On to Tui’s Organic Eco-Pest to treat insect infestations. It sounds good – for the control of two-spotted mite, aphids, whitefly and scale and for helping control powdery mildew. I tried it out on whitefly which were infesting a container plant and it dealt to them. What is it? Canola oil, mainly. It is just over 85% canola oil in the form of an emulsifiable concentrate. I do not think you can concentrate the canola oil so the concentrated reference must be to the unspecified surfactant which enables the canola oil to be mixed with water. The label claims that Eco-Pest contains three powerful plant oils but the other two must be in very minor traces because they are not mentioned by name.
Purists may question the choice of canola – it is of course the food oil most likely to be the result of some genetic modification (lots of GE work done on rape seed production). As with the Eco-Fungicide, this product works but will need more frequent application than heavier duty non-organic sprays. It is not a magic bullet or a great new find. You can substitute with a home kitchen mix of a light cooking oil (there is no reason why rice bran or soya oil will not work just as well) with a squirt of dish washing detergent. Tui recommend diluting at 5ml per litre (that is about a teaspoon) for insects and 10ml per litre for scale.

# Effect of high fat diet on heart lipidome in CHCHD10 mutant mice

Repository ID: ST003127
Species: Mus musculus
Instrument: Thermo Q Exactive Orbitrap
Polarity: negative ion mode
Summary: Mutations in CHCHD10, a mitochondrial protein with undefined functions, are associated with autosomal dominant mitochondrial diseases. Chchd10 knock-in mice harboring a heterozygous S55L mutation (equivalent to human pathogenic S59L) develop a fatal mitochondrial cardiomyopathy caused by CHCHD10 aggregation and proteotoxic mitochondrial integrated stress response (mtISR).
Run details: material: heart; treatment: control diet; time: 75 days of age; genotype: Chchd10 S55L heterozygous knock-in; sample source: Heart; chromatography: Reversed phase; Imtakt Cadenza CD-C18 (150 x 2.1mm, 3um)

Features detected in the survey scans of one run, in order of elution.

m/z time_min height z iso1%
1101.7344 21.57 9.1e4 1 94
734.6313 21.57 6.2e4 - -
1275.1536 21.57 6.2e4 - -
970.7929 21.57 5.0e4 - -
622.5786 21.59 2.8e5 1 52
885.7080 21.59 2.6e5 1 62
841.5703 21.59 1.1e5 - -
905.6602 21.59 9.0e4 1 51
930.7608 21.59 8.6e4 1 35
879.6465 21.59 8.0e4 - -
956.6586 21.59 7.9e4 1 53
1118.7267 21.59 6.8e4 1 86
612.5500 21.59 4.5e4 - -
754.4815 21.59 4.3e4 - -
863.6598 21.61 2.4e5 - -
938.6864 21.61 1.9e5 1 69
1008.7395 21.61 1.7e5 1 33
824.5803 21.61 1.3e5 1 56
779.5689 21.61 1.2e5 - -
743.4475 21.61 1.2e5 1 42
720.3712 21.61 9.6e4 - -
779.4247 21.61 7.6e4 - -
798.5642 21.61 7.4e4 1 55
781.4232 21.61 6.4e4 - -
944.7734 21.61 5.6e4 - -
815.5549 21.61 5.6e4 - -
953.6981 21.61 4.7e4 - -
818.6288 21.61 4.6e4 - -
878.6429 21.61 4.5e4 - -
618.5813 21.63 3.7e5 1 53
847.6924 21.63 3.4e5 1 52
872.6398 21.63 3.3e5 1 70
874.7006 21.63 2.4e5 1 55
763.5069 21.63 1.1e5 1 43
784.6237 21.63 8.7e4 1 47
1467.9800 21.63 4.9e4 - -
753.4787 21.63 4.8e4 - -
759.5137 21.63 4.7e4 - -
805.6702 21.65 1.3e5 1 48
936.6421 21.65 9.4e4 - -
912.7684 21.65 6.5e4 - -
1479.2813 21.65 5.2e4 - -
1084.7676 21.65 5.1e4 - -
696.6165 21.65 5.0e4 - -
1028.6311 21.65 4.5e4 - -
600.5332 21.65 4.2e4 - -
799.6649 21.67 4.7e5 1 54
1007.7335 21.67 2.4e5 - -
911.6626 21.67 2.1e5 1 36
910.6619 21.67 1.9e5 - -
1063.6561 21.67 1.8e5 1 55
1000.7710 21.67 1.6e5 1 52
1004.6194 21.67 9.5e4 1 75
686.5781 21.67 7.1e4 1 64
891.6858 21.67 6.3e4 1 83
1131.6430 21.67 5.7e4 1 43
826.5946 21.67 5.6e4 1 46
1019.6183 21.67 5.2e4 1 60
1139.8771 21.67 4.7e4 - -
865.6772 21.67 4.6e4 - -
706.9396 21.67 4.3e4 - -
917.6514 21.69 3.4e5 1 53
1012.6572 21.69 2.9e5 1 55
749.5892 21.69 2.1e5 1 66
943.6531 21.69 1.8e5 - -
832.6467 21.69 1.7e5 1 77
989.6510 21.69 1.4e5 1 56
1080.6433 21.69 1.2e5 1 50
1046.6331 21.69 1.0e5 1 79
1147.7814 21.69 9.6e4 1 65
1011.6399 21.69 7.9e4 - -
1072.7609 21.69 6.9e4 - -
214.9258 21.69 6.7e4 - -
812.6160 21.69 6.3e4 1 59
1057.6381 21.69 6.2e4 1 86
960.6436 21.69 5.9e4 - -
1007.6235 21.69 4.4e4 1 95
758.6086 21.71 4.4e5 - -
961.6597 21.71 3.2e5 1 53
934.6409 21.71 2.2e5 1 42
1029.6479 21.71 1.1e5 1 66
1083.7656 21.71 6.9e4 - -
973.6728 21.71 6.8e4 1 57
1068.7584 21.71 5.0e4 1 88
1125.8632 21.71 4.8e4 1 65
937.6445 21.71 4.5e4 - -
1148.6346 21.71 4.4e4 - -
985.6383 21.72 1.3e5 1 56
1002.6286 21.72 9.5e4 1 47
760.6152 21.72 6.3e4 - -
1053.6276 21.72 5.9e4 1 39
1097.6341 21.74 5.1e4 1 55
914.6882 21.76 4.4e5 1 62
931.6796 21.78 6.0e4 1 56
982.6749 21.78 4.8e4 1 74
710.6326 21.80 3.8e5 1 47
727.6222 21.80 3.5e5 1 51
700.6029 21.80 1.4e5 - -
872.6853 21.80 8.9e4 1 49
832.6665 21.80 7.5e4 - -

Eco-Fert came as a little 100gram pot of concentrated seaweed extract which is mixed with water to make a massive 200 litres of liquid fertiliser. Recommended application is weekly or fortnightly. I haven’t tried this yet because liquid feeding is not part of our regular routine here so I will have to think what to experiment on. Liquid feed is the plant equivalent of human fast food. It does nothing to alter the soil structure but it will give plants an immediate boost. Seaweed has long been recognised as a good all round fertiliser. I can’t recommend a cheap alternative from the kitchen cupboard for this product but logically it sits alongside compost teas and worm farm liquids.
Tui’s products are marked as being registered with BFA Organic. Organic certification is a bit of shaky territory internationally (not all certifying bodies are of equal credibility). I had to Google BFA Organic. I had been guessing British Food Authority or similar, but no. It is Biological Farmers of Australia and I can not comment on credibility beyond noting that some might think that all farming is, by definition, a biological activity.
So Tui’s products are tried and true natural remedies packaged to meet the modern convenience market. There is nothing wrong with that but you are paying for convenience, not for extensive research or exciting new discoveries which are kind to the planet. The interesting aspect is the recognition by Tui of an important market which has emerged and the extent to which organics is becoming mainstream.